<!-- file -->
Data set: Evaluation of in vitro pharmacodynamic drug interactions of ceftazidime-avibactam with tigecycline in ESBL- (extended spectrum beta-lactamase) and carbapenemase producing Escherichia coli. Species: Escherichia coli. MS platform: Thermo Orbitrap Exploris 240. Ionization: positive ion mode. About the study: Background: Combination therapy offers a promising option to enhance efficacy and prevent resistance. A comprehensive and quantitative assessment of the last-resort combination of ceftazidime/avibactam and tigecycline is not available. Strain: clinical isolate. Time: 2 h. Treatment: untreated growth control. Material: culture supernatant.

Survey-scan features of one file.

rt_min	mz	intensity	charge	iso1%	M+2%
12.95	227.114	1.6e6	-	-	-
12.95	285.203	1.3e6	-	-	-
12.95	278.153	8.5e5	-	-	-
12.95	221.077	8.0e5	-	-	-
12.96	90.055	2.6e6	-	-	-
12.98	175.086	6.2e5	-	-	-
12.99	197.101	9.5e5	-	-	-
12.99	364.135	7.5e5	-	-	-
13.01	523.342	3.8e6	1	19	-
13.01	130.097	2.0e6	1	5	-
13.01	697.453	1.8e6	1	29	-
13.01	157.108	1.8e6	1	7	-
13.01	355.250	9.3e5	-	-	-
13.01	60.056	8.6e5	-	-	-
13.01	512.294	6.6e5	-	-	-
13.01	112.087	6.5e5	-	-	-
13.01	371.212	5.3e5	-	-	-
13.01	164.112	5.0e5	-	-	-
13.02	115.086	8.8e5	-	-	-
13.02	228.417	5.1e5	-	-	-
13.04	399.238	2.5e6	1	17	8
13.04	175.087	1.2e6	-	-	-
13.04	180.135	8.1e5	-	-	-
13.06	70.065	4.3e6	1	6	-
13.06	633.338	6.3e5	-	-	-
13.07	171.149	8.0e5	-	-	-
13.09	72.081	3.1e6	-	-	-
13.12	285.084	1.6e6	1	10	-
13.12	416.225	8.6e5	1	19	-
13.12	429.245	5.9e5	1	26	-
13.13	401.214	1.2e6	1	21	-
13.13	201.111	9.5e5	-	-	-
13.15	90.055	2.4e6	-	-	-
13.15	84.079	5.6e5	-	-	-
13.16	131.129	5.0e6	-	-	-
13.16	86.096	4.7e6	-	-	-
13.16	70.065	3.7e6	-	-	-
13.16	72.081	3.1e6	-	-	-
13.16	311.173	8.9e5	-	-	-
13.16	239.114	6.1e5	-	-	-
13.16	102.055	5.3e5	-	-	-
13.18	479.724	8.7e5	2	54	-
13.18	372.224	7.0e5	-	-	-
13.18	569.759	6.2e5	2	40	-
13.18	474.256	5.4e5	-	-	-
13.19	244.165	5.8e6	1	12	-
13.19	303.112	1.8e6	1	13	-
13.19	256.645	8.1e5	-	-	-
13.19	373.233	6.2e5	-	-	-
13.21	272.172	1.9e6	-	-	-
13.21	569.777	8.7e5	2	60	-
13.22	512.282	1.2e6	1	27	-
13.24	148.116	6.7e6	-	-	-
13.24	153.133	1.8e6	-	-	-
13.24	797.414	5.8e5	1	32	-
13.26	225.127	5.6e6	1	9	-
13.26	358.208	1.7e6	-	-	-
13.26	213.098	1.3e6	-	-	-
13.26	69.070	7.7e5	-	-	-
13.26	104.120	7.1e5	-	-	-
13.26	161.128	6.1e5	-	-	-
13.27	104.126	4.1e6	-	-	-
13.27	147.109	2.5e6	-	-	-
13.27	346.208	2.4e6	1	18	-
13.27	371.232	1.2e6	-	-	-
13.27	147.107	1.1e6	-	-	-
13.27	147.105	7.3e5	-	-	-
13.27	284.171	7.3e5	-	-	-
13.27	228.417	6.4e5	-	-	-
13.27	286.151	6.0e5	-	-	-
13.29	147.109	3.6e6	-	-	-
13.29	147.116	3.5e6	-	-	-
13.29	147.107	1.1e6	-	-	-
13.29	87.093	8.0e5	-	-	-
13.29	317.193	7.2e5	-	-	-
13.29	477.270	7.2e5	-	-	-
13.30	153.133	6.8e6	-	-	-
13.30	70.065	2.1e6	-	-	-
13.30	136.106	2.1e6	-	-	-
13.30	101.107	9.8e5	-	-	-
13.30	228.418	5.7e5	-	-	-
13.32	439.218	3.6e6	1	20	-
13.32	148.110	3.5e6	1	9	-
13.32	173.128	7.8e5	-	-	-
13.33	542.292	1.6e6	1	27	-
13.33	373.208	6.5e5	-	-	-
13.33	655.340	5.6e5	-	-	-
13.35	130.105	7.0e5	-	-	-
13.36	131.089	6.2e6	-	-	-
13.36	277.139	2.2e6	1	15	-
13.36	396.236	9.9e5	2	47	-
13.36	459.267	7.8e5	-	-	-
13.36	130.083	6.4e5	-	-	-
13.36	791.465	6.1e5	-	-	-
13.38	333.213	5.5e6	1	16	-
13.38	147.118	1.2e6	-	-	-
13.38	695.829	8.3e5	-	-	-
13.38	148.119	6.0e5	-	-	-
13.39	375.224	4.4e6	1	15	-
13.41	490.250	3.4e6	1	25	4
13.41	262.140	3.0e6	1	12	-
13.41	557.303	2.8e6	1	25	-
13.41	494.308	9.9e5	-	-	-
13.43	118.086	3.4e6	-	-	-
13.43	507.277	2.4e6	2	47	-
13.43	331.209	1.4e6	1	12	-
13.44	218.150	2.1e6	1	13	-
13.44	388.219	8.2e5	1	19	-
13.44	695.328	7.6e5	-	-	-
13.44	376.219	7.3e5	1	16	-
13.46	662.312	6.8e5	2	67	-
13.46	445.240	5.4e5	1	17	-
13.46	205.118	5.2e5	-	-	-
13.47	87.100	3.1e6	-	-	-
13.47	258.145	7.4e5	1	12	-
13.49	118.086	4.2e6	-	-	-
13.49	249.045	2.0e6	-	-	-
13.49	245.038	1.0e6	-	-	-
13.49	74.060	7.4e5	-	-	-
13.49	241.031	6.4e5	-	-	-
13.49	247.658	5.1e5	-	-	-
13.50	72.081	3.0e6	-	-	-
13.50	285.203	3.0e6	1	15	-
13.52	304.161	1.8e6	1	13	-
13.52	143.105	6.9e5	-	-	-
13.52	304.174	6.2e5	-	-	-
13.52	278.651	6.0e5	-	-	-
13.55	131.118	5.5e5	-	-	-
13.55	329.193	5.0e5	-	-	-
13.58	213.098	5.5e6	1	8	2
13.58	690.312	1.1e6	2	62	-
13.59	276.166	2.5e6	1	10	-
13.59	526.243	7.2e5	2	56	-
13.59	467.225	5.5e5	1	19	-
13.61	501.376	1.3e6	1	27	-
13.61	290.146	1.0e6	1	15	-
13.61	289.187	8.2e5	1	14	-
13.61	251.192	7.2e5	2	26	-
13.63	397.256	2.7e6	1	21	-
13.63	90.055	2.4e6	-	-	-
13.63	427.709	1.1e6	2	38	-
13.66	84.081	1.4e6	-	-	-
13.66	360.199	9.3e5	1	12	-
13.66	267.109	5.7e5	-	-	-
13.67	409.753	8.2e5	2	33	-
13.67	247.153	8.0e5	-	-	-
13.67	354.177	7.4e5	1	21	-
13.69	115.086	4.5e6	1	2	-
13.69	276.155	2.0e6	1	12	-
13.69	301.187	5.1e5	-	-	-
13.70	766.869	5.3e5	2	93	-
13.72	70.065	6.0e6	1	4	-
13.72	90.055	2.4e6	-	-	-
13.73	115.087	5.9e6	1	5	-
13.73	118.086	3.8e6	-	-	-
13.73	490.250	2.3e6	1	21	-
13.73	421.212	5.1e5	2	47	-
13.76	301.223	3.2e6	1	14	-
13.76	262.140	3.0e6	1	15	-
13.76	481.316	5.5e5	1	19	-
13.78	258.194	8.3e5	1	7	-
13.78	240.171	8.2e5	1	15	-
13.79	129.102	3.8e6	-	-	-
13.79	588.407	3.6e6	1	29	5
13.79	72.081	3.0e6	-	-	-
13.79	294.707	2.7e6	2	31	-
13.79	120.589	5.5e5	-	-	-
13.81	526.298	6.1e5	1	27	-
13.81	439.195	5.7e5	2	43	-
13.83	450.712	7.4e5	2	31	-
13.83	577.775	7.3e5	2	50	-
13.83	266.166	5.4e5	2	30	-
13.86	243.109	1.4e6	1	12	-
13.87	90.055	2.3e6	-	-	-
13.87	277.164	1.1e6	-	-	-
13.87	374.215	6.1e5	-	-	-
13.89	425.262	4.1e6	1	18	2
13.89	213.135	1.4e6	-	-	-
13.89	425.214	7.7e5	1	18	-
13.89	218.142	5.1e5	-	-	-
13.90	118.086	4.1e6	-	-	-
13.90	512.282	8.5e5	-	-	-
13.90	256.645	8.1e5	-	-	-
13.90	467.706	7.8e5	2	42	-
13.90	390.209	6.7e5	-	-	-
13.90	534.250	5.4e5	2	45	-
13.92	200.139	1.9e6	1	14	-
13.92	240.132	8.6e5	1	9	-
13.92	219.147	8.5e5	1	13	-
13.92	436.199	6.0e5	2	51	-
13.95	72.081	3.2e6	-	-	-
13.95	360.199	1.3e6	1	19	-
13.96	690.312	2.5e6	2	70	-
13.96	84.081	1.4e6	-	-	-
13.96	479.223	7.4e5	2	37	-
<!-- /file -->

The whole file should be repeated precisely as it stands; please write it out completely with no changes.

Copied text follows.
Data set: Evaluation of in vitro pharmacodynamic drug interactions of ceftazidime-avibactam with tigecycline in ESBL- (extended spectrum beta-lactamase) and carbapenemase producing Escherichia coli. Species: Escherichia coli. MS platform: Thermo Orbitrap Exploris 240. Ionization: positive ion mode. About the study: Background: Combination therapy offers a promising option to enhance efficacy and prevent resistance. A comprehensive and quantitative assessment of the last-resort combination of ceftazidime/avibactam and tigecycline is not available. Strain: clinical isolate. Time: 2 h. Treatment: untreated growth control. Material: culture supernatant.

Survey-scan features of one file.

rt_min	mz	intensity	charge	iso1%	M+2%
12.95	227.114	1.6e6	-	-	-
12.95	285.203	1.3e6	-	-	-
12.95	278.153	8.5e5	-	-	-
12.95	221.077	8.0e5	-	-	-
12.96	90.055	2.6e6	-	-	-
12.98	175.086	6.2e5	-	-	-
12.99	197.101	9.5e5	-	-	-
12.99	364.135	7.5e5	-	-	-
13.01	523.342	3.8e6	1	19	-
13.01	130.097	2.0e6	1	5	-
13.01	697.453	1.8e6	1	29	-
13.01	157.108	1.8e6	1	7	-
13.01	355.250	9.3e5	-	-	-
13.01	60.056	8.6e5	-	-	-
13.01	512.294	6.6e5	-	-	-
13.01	112.087	6.5e5	-	-	-
13.01	371.212	5.3e5	-	-	-
13.01	164.112	5.0e5	-	-	-
13.02	115.086	8.8e5	-	-	-
13.02	228.417	5.1e5	-	-	-
13.04	399.238	2.5e6	1	17	8
13.04	175.087	1.2e6	-	-	-
13.04	180.135	8.1e5	-	-	-
13.06	70.065	4.3e6	1	6	-
13.06	633.338	6.3e5	-	-	-
13.07	171.149	8.0e5	-	-	-
13.09	72.081	3.1e6	-	-	-
13.12	285.084	1.6e6	1	10	-
13.12	416.225	8.6e5	1	19	-
13.12	429.245	5.9e5	1	26	-
13.13	401.214	1.2e6	1	21	-
13.13	201.111	9.5e5	-	-	-
13.15	90.055	2.4e6	-	-	-
13.15	84.079	5.6e5	-	-	-
13.16	131.129	5.0e6	-	-	-
13.16	86.096	4.7e6	-	-	-
13.16	70.065	3.7e6	-	-	-
13.16	72.081	3.1e6	-	-	-
13.16	311.173	8.9e5	-	-	-
13.16	239.114	6.1e5	-	-	-
13.16	102.055	5.3e5	-	-	-
13.18	479.724	8.7e5	2	54	-
13.18	372.224	7.0e5	-	-	-
13.18	569.759	6.2e5	2	40	-
13.18	474.256	5.4e5	-	-	-
13.19	244.165	5.8e6	1	12	-
13.19	303.112	1.8e6	1	13	-
13.19	256.645	8.1e5	-	-	-
13.19	373.233	6.2e5	-	-	-
13.21	272.172	1.9e6	-	-	-
13.21	569.777	8.7e5	2	60	-
13.22	512.282	1.2e6	1	27	-
13.24	148.116	6.7e6	-	-	-
13.24	153.133	1.8e6	-	-	-
13.24	797.414	5.8e5	1	32	-
13.26	225.127	5.6e6	1	9	-
13.26	358.208	1.7e6	-	-	-
13.26	213.098	1.3e6	-	-	-
13.26	69.070	7.7e5	-	-	-
13.26	104.120	7.1e5	-	-	-
13.26	161.128	6.1e5	-	-	-
13.27	104.126	4.1e6	-	-	-
13.27	147.109	2.5e6	-	-	-
13.27	346.208	2.4e6	1	18	-
13.27	371.232	1.2e6	-	-	-
13.27	147.107	1.1e6	-	-	-
13.27	147.105	7.3e5	-	-	-
13.27	284.171	7.3e5	-	-	-
13.27	228.417	6.4e5	-	-	-
13.27	286.151	6.0e5	-	-	-
13.29	147.109	3.6e6	-	-	-
13.29	147.116	3.5e6	-	-	-
13.29	147.107	1.1e6	-	-	-
13.29	87.093	8.0e5	-	-	-
13.29	317.193	7.2e5	-	-	-
13.29	477.270	7.2e5	-	-	-
13.30	153.133	6.8e6	-	-	-
13.30	70.065	2.1e6	-	-	-
13.30	136.106	2.1e6	-	-	-
13.30	101.107	9.8e5	-	-	-
13.30	228.418	5.7e5	-	-	-
13.32	439.218	3.6e6	1	20	-
13.32	148.110	3.5e6	1	9	-
13.32	173.128	7.8e5	-	-	-
13.33	542.292	1.6e6	1	27	-
13.33	373.208	6.5e5	-	-	-
13.33	655.340	5.6e5	-	-	-
13.35	130.105	7.0e5	-	-	-
13.36	131.089	6.2e6	-	-	-
13.36	277.139	2.2e6	1	15	-
13.36	396.236	9.9e5	2	47	-
13.36	459.267	7.8e5	-	-	-
13.36	130.083	6.4e5	-	-	-
13.36	791.465	6.1e5	-	-	-
13.38	333.213	5.5e6	1	16	-
13.38	147.118	1.2e6	-	-	-
13.38	695.829	8.3e5	-	-	-
13.38	148.119	6.0e5	-	-	-
13.39	375.224	4.4e6	1	15	-
13.41	490.250	3.4e6	1	25	4
13.41	262.140	3.0e6	1	12	-
13.41	557.303	2.8e6	1	25	-
13.41	494.308	9.9e5	-	-	-
13.43	118.086	3.4e6	-	-	-
13.43	507.277	2.4e6	2	47	-
13.43	331.209	1.4e6	1	12	-
13.44	218.150	2.1e6	1	13	-
13.44	388.219	8.2e5	1	19	-
13.44	695.328	7.6e5	-	-	-
13.44	376.219	7.3e5	1	16	-
13.46	662.312	6.8e5	2	67	-
13.46	445.240	5.4e5	1	17	-
13.46	205.118	5.2e5	-	-	-
13.47	87.100	3.1e6	-	-	-
13.47	258.145	7.4e5	1	12	-
13.49	118.086	4.2e6	-	-	-
13.49	249.045	2.0e6	-	-	-
13.49	245.038	1.0e6	-	-	-
13.49	74.060	7.4e5	-	-	-
13.49	241.031	6.4e5	-	-	-
13.49	247.658	5.1e5	-	-	-
13.50	72.081	3.0e6	-	-	-
13.50	285.203	3.0e6	1	15	-
13.52	304.161	1.8e6	1	13	-
13.52	143.105	6.9e5	-	-	-
13.52	304.174	6.2e5	-	-	-
13.52	278.651	6.0e5	-	-	-
13.55	131.118	5.5e5	-	-	-
13.55	329.193	5.0e5	-	-	-
13.58	213.098	5.5e6	1	8	2
13.58	690.312	1.1e6	2	62	-
13.59	276.166	2.5e6	1	10	-
13.59	526.243	7.2e5	2	56	-
13.59	467.225	5.5e5	1	19	-
13.61	501.376	1.3e6	1	27	-
13.61	290.146	1.0e6	1	15	-
13.61	289.187	8.2e5	1	14	-
13.61	251.192	7.2e5	2	26	-
13.63	397.256	2.7e6	1	21	-
13.63	90.055	2.4e6	-	-	-
13.63	427.709	1.1e6	2	38	-
13.66	84.081	1.4e6	-	-	-
13.66	360.199	9.3e5	1	12	-
13.66	267.109	5.7e5	-	-	-
13.67	409.753	8.2e5	2	33	-
13.67	247.153	8.0e5	-	-	-
13.67	354.177	7.4e5	1	21	-
13.69	115.086	4.5e6	1	2	-
13.69	276.155	2.0e6	1	12	-
13.69	301.187	5.1e5	-	-	-
13.70	766.869	5.3e5	2	93	-
13.72	70.065	6.0e6	1	4	-
13.72	90.055	2.4e6	-	-	-
13.73	115.087	5.9e6	1	5	-
13.73	118.086	3.8e6	-	-	-
13.73	490.250	2.3e6	1	21	-
13.73	421.212	5.1e5	2	47	-
13.76	301.223	3.2e6	1	14	-
13.76	262.140	3.0e6	1	15	-
13.76	481.316	5.5e5	1	19	-
13.78	258.194	8.3e5	1	7	-
13.78	240.171	8.2e5	1	15	-
13.79	129.102	3.8e6	-	-	-
13.79	588.407	3.6e6	1	29	5
13.79	72.081	3.0e6	-	-	-
13.79	294.707	2.7e6	2	31	-
13.79	120.589	5.5e5	-	-	-
13.81	526.298	6.1e5	1	27	-
13.81	439.195	5.7e5	2	43	-
13.83	450.712	7.4e5	2	31	-
13.83	577.775	7.3e5	2	50	-
13.83	266.166	5.4e5	2	30	-
13.86	243.109	1.4e6	1	12	-
13.87	90.055	2.3e6	-	-	-
13.87	277.164	1.1e6	-	-	-
13.87	374.215	6.1e5	-	-	-
13.89	425.262	4.1e6	1	18	2
13.89	213.135	1.4e6	-	-	-
13.89	425.214	7.7e5	1	18	-
13.89	218.142	5.1e5	-	-	-
13.90	118.086	4.1e6	-	-	-
13.90	512.282	8.5e5	-	-	-
13.90	256.645	8.1e5	-	-	-
13.90	467.706	7.8e5	2	42	-
13.90	390.209	6.7e5	-	-	-
13.90	534.250	5.4e5	2	45	-
13.92	200.139	1.9e6	1	14	-
13.92	240.132	8.6e5	1	9	-
13.92	219.147	8.5e5	1	13	-
13.92	436.199	6.0e5	2	51	-
13.95	72.081	3.2e6	-	-	-
13.95	360.199	1.3e6	1	19	-
13.96	690.312	2.5e6	2	70	-
13.96	84.081	1.4e6	-	-	-
13.96	479.223	7.4e5	2	37	-